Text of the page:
Business Legal Opinion

The CQC’s Emergency Support Framework: Key Considerations

Laura Hannah, Partner, Stephensons Solicitors

The CQC launched its Emergency Support Framework (‘ESF’) on 1 May 2020 in response to the Covid-19 pandemic and the suspension of its inspection programme on 16 March 2020. The framework sets out how the CQC will liaise with care providers to help them monitor the impact of the pandemic and identify any safety risks.

The ESF essentially involves a telephone call between the manager and the inspector via Microsoft Teams or telephone. These calls are prioritised based on the CQC’s knowledge of a service and information received from various sources. Services with a higher level of risk will be given priority. The calls are focused on 4 key areas: safe care and treatment; staffing arrangements; protection from abuse; and assurance processes, monitoring, and risk management.

Key considerations

  • Preparing for your call

Whilst this is not an inspection and a service is not rated following the discussion, it is, in effect, a type of performance assessment. It is therefore important to remember that whatever is discussed during the call may inform any judgments on compliance and any decisions taken in respect of future monitoring, inspection planning and enforcement action. The ESF is, however, a fairly straight forward process and there’s no need to panic, provided you are prepared.

The CQC have published a set of 15 questions for adult social care providers on their website so it would be advisable to review these before your call. The questions are based on four key areas that providers would expect to be assessed on during a routine inspection, albeit the questions are focused more on how you are managing in those areas relative to the pandemic. However, providers should bear in mind that the CQC may divert from the published questions and ask additional questions, and not all of the questions may be asked. The questions are also likely to change over time so it is vital that you keep up-to-date with the most recently published questions.

If any shortfalls or areas of concern are identified during the course of your preparations, you should think about developing an action plan to address those areas and set reasonable timescales for any required actions. You might also want to think about compiling a folder of relevant documents on your computer so that you can easily share these with the inspector during the call.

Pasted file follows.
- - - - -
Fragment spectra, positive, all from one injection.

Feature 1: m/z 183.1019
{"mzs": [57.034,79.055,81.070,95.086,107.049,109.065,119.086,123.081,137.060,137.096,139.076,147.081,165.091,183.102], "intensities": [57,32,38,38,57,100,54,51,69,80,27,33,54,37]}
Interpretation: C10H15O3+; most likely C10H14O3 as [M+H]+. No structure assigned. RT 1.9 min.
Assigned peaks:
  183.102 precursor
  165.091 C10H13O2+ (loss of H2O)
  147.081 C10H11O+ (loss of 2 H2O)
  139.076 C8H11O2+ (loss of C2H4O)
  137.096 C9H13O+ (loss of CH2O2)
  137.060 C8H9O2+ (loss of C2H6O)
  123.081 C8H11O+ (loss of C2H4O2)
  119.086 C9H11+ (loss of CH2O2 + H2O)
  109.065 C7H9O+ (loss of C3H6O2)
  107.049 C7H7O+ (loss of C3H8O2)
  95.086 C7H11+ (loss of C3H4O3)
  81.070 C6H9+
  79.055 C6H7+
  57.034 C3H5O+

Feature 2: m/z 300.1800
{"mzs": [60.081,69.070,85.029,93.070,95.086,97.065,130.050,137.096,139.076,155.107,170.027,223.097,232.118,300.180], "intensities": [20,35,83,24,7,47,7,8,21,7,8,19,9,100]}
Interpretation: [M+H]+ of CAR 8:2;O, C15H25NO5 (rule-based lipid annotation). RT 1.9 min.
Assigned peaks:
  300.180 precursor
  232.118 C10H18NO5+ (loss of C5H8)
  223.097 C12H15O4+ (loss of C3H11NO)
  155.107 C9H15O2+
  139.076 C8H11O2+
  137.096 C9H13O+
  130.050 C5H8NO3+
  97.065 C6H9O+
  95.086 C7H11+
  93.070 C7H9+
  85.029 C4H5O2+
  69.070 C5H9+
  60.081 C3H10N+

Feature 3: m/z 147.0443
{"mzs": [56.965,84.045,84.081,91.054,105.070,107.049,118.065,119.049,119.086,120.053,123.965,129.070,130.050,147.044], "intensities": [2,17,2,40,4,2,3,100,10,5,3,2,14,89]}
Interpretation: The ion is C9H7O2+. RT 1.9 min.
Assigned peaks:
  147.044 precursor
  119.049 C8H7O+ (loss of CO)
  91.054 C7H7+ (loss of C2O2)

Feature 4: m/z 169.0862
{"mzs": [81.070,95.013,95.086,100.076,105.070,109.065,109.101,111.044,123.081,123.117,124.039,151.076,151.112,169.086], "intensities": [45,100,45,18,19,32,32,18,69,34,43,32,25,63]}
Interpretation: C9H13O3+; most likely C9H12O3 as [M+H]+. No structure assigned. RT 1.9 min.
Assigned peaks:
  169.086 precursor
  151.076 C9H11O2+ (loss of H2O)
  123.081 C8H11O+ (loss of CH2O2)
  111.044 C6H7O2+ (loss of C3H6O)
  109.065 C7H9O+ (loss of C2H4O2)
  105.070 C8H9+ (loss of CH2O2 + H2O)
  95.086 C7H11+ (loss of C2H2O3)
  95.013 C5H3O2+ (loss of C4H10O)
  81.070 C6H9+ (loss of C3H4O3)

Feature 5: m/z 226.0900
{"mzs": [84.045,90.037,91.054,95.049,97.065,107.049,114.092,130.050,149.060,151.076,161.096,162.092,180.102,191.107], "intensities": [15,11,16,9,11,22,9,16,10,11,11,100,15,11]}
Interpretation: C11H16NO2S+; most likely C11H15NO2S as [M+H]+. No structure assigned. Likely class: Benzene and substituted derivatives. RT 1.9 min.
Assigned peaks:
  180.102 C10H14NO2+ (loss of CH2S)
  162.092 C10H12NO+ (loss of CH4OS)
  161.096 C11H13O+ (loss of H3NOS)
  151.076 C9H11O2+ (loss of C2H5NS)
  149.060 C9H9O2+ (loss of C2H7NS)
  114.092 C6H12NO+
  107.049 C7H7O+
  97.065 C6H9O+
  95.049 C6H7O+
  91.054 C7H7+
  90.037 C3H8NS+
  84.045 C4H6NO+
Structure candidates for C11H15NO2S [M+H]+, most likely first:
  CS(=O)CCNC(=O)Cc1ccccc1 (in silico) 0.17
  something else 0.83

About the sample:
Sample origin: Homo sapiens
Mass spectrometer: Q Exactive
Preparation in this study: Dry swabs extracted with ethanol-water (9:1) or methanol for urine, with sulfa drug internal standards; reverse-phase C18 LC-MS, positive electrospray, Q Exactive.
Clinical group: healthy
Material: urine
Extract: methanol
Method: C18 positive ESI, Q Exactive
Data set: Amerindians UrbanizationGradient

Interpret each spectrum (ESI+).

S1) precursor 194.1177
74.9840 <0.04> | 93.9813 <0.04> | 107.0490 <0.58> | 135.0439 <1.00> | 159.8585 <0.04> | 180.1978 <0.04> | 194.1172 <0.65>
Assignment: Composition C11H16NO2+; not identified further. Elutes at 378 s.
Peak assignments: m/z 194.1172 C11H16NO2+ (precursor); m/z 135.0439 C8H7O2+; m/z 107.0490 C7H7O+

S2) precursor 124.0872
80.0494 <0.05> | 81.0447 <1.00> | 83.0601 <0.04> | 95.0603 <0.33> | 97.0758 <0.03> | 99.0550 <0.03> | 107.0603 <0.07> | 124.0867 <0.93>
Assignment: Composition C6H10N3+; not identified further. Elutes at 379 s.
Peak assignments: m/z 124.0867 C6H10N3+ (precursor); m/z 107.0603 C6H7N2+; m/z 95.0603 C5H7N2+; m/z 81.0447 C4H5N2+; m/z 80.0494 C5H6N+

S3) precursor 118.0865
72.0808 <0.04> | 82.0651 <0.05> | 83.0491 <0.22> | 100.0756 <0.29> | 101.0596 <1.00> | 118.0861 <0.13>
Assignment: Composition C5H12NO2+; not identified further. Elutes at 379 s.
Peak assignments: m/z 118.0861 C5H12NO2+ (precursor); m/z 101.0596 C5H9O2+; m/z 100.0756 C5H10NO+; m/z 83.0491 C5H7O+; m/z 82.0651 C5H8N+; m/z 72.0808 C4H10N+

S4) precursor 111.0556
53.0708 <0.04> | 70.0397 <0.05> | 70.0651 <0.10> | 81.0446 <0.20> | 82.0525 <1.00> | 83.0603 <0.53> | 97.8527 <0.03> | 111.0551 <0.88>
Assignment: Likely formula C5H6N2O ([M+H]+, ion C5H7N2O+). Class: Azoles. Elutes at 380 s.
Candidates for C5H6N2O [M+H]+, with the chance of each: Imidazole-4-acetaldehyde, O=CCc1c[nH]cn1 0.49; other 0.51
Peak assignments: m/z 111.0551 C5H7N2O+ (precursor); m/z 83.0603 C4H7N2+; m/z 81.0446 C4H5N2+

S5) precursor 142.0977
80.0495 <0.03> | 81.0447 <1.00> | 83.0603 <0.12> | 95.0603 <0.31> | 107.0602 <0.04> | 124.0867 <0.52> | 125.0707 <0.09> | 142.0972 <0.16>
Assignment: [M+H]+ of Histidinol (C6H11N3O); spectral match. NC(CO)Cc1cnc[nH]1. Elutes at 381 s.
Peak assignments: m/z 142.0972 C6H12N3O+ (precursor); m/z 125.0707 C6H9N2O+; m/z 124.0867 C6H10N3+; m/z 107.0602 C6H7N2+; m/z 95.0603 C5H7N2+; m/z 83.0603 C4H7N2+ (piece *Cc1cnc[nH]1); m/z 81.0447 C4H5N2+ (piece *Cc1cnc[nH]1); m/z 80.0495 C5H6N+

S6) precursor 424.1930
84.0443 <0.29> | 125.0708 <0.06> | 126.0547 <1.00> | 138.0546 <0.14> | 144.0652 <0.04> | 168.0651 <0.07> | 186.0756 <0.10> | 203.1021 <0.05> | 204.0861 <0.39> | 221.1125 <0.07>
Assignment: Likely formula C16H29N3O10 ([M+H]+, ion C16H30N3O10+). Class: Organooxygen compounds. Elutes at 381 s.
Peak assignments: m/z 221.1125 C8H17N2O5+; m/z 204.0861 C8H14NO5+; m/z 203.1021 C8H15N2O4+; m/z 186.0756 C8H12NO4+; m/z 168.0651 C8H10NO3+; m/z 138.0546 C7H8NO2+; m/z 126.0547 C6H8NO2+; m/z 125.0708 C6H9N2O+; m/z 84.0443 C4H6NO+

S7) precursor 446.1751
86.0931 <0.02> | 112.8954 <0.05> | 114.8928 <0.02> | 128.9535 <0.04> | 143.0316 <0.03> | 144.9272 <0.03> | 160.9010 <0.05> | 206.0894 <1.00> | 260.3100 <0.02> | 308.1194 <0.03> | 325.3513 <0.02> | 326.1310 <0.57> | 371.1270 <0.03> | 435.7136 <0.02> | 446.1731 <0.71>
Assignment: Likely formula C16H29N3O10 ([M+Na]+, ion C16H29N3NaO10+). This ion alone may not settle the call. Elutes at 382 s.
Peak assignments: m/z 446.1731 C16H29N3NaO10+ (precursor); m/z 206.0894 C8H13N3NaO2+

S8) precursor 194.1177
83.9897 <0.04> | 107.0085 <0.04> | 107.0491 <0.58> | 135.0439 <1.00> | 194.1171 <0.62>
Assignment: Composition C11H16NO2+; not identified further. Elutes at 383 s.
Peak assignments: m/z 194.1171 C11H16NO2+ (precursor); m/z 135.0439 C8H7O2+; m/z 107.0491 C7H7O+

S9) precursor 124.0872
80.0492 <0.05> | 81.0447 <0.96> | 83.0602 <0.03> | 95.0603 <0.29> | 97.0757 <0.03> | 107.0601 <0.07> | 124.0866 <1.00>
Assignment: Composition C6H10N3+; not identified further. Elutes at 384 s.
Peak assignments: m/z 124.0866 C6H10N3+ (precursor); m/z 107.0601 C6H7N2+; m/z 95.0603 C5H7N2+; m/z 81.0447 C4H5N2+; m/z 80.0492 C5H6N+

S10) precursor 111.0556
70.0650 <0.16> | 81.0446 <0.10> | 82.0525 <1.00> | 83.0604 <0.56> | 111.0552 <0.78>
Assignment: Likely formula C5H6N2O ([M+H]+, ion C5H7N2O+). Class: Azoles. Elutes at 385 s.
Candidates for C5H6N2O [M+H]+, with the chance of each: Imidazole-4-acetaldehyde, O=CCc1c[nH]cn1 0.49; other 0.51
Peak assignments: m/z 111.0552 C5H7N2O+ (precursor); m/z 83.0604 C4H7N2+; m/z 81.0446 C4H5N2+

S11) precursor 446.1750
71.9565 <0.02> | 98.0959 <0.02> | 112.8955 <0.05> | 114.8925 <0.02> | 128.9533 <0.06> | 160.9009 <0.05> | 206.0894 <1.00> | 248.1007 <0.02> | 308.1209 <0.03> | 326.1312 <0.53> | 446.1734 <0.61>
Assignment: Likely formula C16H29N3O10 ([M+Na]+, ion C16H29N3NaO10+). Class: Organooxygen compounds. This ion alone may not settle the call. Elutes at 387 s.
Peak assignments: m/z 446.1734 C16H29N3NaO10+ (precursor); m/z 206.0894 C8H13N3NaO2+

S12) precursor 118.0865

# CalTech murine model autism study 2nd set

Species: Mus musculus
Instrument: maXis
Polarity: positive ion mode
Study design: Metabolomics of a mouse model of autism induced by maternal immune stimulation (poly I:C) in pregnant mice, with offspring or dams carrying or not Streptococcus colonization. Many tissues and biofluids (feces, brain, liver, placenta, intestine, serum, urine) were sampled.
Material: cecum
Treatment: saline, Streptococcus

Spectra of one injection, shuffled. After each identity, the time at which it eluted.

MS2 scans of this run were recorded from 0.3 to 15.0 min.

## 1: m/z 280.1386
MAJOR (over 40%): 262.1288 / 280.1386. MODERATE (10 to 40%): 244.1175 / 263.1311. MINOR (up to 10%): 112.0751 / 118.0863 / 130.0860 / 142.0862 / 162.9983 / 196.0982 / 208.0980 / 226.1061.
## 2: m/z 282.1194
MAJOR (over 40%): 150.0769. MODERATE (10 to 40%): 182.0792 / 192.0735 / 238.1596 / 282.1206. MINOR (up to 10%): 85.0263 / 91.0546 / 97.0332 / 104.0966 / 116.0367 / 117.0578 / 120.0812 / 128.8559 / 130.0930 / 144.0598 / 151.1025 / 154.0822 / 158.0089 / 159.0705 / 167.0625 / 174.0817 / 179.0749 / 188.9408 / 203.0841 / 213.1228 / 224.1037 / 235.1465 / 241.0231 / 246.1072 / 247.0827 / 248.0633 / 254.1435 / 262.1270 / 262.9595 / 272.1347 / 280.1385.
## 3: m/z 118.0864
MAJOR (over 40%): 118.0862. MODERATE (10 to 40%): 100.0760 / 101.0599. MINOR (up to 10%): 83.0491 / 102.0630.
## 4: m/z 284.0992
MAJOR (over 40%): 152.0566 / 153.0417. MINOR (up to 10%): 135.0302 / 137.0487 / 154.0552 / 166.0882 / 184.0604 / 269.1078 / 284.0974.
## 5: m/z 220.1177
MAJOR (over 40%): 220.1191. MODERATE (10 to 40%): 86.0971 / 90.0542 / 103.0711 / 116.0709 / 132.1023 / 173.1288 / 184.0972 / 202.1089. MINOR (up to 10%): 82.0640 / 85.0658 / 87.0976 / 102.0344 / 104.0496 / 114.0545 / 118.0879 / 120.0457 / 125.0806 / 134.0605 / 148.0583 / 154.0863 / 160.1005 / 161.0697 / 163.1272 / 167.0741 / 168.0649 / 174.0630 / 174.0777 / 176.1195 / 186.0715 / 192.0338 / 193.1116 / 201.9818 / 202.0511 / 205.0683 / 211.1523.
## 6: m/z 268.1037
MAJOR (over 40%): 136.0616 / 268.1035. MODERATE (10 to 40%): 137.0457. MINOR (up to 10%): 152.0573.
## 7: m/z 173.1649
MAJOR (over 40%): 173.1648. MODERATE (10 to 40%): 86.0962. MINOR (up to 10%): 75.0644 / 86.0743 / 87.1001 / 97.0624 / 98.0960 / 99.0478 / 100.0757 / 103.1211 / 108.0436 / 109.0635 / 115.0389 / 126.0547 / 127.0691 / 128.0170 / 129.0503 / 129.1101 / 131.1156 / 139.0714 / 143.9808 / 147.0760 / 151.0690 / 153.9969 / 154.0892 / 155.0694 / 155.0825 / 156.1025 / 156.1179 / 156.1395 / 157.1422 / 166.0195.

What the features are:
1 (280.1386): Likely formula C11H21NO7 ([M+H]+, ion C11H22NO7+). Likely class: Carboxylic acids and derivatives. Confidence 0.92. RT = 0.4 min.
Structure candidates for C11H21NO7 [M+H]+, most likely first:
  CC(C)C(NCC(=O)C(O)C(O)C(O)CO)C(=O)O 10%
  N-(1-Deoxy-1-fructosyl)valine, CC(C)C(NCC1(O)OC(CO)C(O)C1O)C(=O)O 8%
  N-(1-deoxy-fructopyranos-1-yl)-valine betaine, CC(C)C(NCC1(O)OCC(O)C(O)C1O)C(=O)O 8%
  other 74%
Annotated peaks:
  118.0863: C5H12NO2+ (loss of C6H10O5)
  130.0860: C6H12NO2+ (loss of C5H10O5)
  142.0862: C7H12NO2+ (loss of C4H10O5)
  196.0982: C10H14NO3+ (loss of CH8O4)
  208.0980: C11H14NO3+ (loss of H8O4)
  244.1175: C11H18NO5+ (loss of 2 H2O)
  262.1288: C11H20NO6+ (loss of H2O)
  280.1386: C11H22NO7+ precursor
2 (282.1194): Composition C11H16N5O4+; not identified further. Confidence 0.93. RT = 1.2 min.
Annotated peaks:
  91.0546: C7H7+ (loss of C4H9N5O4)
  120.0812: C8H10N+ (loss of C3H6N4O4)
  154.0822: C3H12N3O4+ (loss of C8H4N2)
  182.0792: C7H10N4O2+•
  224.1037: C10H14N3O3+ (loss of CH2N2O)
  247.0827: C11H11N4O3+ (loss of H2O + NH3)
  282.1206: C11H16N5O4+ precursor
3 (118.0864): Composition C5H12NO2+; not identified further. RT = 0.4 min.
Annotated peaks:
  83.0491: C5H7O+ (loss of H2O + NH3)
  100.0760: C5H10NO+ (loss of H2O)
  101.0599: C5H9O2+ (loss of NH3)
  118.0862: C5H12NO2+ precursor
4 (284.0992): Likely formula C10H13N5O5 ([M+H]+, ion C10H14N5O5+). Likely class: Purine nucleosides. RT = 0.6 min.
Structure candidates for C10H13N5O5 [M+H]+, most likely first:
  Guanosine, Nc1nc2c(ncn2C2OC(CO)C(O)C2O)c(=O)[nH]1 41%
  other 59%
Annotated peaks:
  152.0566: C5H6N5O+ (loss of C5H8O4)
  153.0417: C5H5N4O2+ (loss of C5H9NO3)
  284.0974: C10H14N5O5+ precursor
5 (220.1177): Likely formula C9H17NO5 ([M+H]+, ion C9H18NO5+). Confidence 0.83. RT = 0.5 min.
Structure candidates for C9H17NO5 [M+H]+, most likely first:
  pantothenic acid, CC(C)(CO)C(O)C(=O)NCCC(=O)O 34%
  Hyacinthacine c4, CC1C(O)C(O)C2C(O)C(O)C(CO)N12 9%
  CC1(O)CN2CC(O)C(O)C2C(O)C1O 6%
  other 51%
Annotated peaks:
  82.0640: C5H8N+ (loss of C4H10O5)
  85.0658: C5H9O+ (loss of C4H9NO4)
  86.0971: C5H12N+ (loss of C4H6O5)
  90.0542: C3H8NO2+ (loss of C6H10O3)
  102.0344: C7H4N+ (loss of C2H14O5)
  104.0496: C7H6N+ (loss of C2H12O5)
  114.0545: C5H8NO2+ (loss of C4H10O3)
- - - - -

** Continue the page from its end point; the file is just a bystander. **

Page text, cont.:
• The Summary Record

Whilst the CQC have made clear that this is not a regulatory process, this is somewhat misleading. The CQC are carrying out their regulatory function of monitoring services and assessing compliance in these four key areas and have made it clear that the outcome of the call will form part of their monitoring information about a service.

Although there is no factual accuracy process for dealing with the Summary Record like with a draft inspection report, if you think something is unfair; you have evidence to suggest something to the contrary; or there are any factual errors with the Summary Record, you should bring this to the CQC’s attention immediately upon receipt. To assist with this, it would be advisable to have someone take notes during the discussion so that you have a contemporaneous note of the call yourself, as the call is not audio-recorded.

  • Potential consequences

Whilst the Summary Record is not published, it could be relied upon for future inspection planning and indeed, to justify the use of the CQC’s enforcement powers later on. The discussion you have with an inspector could also lead to an inspection, even during any continuing suspension of routine inspections, if the CQC are satisfied that they have identified serious concerns over the way you are managing and/or they consider there to be a high risk of harm to residents.

It is also extremely important to note that any concerns identified as a result of this discussion may be shared with your local authority’s safeguarding team, as well as other partner agencies. Whilst the Summary Record is not published in the public domain, it would also likely be a disclosable record should anyone make a Freedom of Information request, for example, in the future.

Edel Harris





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